HK leader Carrie Lam denies police media move amounts to suppression of city’s press

26-Sep-2020 Intellasia | South China Morning Post | 6:02 AM Print This Post

Hong Kong’s leader has denied that the move by police to allow only government-recognised media access to restricted areas amounts to a suppression of press freedom.

Chief Executive Carrie Lam Cheng Yuet-ngor weighed in on the topic for the first time on Friday, two days after the force imposed its new media guidelines.

The rules effectively bar freelancers, student journalists and workers under unregistered online media from covering police press briefings, and entering cordoned-off areas such as those created during last year’s anti-government protests.

Journalists leave the Festival Walk shopping centre in Kowloon Tong after riot police enter to clear the area of anti-government protesters last year. Photo: Edmond So

Journalists leave the Festival Walk shopping centre in Kowloon Tong after riot police enter to clear the area of anti-government protesters last year. Photo: Edmond So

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Local media associations and seven of the city’s journalism schools have urged authorities to reverse the policy, and warned it posed a threat to the freedom of the press.

But in a Facebook post, Lam said the government’s established news and media information system, which was recently adopted by the force, was an “objective, open and non-discriminatory” service platform to define media representatives.

“[The system] provides them with special arrangements during police operations, such as access to cordoned-off areas for interviews and specific locations for photography,” Lam said. “How can we say it’s a suppression of press freedom or screening of journalists?”

A day before, China’s foreign ministry told the Foreign Correspondents’ Club which had hit out against the police move as eroding press independence to stop “meddling in Hong Kong affairs”.

The chief executive said she had opened the platform to more than 30 online-only media outlets since she took office in 2017, but her Facebook post did not address the restrictions on student journalists and freelancers.

At present, there are 205 news outlets registered with the government’s system, including internationally recognised and reputable news agencies, newspapers, magazines, radio and television broadcasters.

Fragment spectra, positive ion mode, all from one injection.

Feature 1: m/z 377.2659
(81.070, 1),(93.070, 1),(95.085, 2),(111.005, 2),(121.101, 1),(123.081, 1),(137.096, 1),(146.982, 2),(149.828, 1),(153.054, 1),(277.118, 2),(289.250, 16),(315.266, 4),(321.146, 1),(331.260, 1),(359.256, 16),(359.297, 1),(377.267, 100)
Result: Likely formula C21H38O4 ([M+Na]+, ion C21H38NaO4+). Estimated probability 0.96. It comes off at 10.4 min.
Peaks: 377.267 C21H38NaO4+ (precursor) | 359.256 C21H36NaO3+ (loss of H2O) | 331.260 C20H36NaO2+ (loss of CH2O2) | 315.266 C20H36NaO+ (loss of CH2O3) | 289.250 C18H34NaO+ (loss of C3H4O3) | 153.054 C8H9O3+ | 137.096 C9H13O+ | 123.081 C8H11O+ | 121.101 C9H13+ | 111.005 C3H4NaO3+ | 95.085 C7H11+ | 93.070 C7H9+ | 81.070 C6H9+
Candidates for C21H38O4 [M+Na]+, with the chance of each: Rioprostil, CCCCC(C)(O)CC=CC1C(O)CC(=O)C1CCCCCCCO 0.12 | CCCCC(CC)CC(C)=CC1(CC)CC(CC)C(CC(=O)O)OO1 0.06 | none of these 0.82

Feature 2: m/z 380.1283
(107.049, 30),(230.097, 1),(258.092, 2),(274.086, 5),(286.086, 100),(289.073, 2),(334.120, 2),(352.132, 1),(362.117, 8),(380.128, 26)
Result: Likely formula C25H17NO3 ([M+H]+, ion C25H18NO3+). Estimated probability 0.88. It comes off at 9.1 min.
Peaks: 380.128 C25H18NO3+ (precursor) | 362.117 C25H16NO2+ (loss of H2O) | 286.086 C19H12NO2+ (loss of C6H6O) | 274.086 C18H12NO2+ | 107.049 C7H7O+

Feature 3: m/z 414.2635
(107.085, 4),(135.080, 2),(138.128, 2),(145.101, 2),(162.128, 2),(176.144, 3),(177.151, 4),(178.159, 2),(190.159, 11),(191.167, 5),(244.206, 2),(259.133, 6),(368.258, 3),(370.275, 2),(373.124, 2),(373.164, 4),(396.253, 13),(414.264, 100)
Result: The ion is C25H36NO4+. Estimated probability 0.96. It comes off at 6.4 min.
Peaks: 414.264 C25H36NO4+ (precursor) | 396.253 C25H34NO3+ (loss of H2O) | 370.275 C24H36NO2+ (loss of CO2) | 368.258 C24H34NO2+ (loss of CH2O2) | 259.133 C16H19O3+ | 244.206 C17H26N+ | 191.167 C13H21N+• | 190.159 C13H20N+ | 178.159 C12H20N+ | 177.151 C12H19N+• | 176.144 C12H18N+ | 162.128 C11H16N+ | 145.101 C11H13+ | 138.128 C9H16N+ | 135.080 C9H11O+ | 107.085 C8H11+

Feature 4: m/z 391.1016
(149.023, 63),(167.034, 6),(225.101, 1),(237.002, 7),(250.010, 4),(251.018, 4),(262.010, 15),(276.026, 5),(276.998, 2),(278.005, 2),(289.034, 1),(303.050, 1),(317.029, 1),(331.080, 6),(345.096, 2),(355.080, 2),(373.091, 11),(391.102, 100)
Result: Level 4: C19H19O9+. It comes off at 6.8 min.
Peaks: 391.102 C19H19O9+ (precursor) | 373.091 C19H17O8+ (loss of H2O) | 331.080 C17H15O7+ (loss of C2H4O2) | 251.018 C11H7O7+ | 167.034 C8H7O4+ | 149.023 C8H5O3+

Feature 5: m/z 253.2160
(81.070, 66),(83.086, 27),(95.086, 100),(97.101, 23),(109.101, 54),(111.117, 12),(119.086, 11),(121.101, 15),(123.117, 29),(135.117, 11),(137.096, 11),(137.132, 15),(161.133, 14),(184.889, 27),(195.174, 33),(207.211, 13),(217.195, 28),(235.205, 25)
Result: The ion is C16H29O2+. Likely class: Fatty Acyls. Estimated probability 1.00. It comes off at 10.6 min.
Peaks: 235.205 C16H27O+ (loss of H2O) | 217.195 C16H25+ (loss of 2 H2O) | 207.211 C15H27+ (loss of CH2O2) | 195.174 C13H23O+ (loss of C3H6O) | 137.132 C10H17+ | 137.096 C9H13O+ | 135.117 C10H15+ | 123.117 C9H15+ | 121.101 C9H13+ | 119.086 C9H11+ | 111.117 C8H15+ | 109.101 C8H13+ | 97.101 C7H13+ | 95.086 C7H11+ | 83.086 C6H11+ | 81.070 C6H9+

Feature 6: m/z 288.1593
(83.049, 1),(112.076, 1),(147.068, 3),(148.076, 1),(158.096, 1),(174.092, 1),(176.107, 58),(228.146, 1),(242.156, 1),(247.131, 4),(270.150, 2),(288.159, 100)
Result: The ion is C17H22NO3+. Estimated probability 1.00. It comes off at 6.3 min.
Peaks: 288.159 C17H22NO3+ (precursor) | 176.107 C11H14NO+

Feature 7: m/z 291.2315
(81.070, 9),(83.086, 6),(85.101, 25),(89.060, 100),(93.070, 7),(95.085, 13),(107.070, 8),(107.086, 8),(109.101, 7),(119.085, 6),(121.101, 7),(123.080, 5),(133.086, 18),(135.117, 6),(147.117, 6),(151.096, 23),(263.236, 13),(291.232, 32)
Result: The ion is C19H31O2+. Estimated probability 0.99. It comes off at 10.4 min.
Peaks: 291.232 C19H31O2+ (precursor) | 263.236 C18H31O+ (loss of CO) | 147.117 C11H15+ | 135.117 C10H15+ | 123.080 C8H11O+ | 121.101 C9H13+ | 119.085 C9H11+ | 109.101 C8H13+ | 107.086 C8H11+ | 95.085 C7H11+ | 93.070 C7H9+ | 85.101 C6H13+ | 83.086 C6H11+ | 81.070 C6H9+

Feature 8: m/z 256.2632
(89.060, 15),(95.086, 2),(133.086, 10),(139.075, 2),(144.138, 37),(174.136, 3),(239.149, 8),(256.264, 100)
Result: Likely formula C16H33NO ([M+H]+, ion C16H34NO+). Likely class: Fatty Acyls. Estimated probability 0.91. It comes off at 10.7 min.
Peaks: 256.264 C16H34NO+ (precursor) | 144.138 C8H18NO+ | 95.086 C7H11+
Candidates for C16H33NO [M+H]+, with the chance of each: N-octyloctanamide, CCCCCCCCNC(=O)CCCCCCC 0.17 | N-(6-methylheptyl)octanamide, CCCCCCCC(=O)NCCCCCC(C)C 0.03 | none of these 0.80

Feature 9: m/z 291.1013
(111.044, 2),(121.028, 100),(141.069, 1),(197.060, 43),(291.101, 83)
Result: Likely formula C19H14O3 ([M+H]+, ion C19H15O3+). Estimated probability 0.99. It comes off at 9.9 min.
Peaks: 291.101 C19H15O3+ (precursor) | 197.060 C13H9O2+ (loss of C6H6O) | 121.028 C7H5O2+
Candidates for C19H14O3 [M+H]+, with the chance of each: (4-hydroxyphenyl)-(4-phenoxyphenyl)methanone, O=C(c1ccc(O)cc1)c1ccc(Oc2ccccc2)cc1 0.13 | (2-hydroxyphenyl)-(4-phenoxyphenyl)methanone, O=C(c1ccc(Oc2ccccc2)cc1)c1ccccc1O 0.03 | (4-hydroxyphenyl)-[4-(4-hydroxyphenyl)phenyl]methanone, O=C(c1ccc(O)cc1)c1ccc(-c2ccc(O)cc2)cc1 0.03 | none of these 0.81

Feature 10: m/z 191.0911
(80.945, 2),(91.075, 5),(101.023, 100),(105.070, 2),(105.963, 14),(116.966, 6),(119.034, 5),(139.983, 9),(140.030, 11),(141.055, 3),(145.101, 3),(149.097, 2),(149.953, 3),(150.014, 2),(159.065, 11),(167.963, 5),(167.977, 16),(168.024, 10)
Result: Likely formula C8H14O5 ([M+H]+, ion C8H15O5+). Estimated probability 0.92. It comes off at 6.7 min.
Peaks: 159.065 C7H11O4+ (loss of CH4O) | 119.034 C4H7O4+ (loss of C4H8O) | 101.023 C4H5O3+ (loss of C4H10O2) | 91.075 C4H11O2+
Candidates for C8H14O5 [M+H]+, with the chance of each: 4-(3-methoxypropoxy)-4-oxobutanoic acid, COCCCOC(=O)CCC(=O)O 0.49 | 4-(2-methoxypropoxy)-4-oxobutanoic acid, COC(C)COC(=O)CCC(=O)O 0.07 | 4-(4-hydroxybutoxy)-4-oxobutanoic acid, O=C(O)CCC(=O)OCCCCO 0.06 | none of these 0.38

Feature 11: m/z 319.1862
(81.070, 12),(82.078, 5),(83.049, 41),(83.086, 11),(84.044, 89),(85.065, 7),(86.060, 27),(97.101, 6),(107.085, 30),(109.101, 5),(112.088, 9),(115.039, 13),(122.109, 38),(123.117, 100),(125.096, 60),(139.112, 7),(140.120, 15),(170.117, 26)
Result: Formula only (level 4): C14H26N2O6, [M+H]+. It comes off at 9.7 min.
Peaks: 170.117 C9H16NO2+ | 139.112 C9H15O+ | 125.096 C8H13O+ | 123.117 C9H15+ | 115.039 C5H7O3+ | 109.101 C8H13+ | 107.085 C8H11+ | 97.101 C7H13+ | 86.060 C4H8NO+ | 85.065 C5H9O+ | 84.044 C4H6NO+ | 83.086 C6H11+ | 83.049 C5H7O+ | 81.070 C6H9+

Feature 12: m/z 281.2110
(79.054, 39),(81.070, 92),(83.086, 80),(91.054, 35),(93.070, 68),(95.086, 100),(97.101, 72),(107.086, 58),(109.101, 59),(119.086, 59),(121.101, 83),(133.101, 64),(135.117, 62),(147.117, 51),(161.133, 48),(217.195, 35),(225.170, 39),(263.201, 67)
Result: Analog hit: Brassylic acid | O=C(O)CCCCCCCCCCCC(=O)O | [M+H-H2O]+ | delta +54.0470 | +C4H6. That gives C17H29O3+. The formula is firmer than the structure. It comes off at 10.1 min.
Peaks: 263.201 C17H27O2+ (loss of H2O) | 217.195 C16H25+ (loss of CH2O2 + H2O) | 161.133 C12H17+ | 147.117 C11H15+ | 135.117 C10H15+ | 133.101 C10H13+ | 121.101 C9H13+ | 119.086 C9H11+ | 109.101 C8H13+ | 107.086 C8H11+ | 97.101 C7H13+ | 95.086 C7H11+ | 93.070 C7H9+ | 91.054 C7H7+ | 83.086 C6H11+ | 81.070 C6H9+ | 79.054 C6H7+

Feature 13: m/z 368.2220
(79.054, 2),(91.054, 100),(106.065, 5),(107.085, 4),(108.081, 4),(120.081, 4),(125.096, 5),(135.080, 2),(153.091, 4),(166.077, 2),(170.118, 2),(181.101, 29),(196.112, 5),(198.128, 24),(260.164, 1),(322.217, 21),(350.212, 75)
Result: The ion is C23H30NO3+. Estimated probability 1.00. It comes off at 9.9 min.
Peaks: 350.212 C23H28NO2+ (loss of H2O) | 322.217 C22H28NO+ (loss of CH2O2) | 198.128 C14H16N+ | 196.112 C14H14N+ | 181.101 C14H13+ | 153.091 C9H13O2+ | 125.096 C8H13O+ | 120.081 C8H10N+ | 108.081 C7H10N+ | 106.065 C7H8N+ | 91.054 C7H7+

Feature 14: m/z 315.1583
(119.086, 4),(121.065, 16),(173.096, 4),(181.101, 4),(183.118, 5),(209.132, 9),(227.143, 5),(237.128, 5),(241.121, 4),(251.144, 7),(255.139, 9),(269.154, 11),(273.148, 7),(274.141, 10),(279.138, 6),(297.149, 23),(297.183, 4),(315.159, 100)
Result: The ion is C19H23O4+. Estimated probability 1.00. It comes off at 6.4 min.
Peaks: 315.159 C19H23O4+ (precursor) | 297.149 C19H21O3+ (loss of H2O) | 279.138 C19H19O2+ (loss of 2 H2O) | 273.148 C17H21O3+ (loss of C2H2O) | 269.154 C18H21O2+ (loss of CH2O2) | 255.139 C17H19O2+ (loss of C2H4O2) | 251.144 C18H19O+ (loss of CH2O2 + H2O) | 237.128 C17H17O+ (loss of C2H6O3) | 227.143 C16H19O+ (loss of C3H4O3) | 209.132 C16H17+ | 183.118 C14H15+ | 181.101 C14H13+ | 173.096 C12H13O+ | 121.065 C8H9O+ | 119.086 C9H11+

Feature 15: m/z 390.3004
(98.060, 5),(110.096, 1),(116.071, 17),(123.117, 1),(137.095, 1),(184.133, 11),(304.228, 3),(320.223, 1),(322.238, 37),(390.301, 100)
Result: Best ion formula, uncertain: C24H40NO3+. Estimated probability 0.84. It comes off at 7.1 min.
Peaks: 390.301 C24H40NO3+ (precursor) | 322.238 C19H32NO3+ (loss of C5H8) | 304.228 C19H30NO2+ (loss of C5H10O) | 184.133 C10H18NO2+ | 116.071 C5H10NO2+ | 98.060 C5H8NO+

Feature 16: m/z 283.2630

In response to criticism of the move, Commissioner of Police Chris Tang Ping-keung said it would help recognised journalists with their reporting, after people who claimed to be journalists, and who obstructed police at public events, were singled out.

“We should not allow anyone who may pose risks to officers to enter enforcement zones,” he said. “Those unregistered journalists could continue to do their reporting outside cordoned-off areas.”

Discussing the issue with pro-establishment lawmaker Elisabeth Quat, in an interview posted online, Tang said the force could not “please everyone”, but the rules were in line with international practice.

Under the changes, those working for organisations not recognised by the government are affected, even if they hold membership cards issued by the Hong Kong Journalists Association (HKJA), and Hong Kong Press Photographers Association.

This includes independent journalist Vivian Tam Wai-wan, a Chinese University lecturer, who published a book based on her frontline reporting from last year’s civil unrest.

Speaking on a radio programme, she said what Lam had referred to was not any “privileged treatment” to help reporting, as media workers should have the right to report freely from public areas.

Tam said she would defy the ban and called on Lam, or the police force, to clarify how they would deal with possible conflicts between unrecognised journalists and officers at protest sites.

“In many occasions, we were unknowingly included in the cordoned-off areas when clashes broke out. Are we going to be arrested in future?” she said.

As a journalism teacher, Tam added that it would be highly unsatisfactory to bar students from having on-site reporting training under the new rules, asking the authorities to reverse the policy.

Eight local media groups, including the HKJA, issued a joint statement on Thursday demanding the force drop the changes.

The association said it had consulted several barristers on whether the amended guidelines infringed freedom of the press as guaranteed under the Basic Law, and that it would file an application for a judicial review as soon as practicable.



Category: Hong Kong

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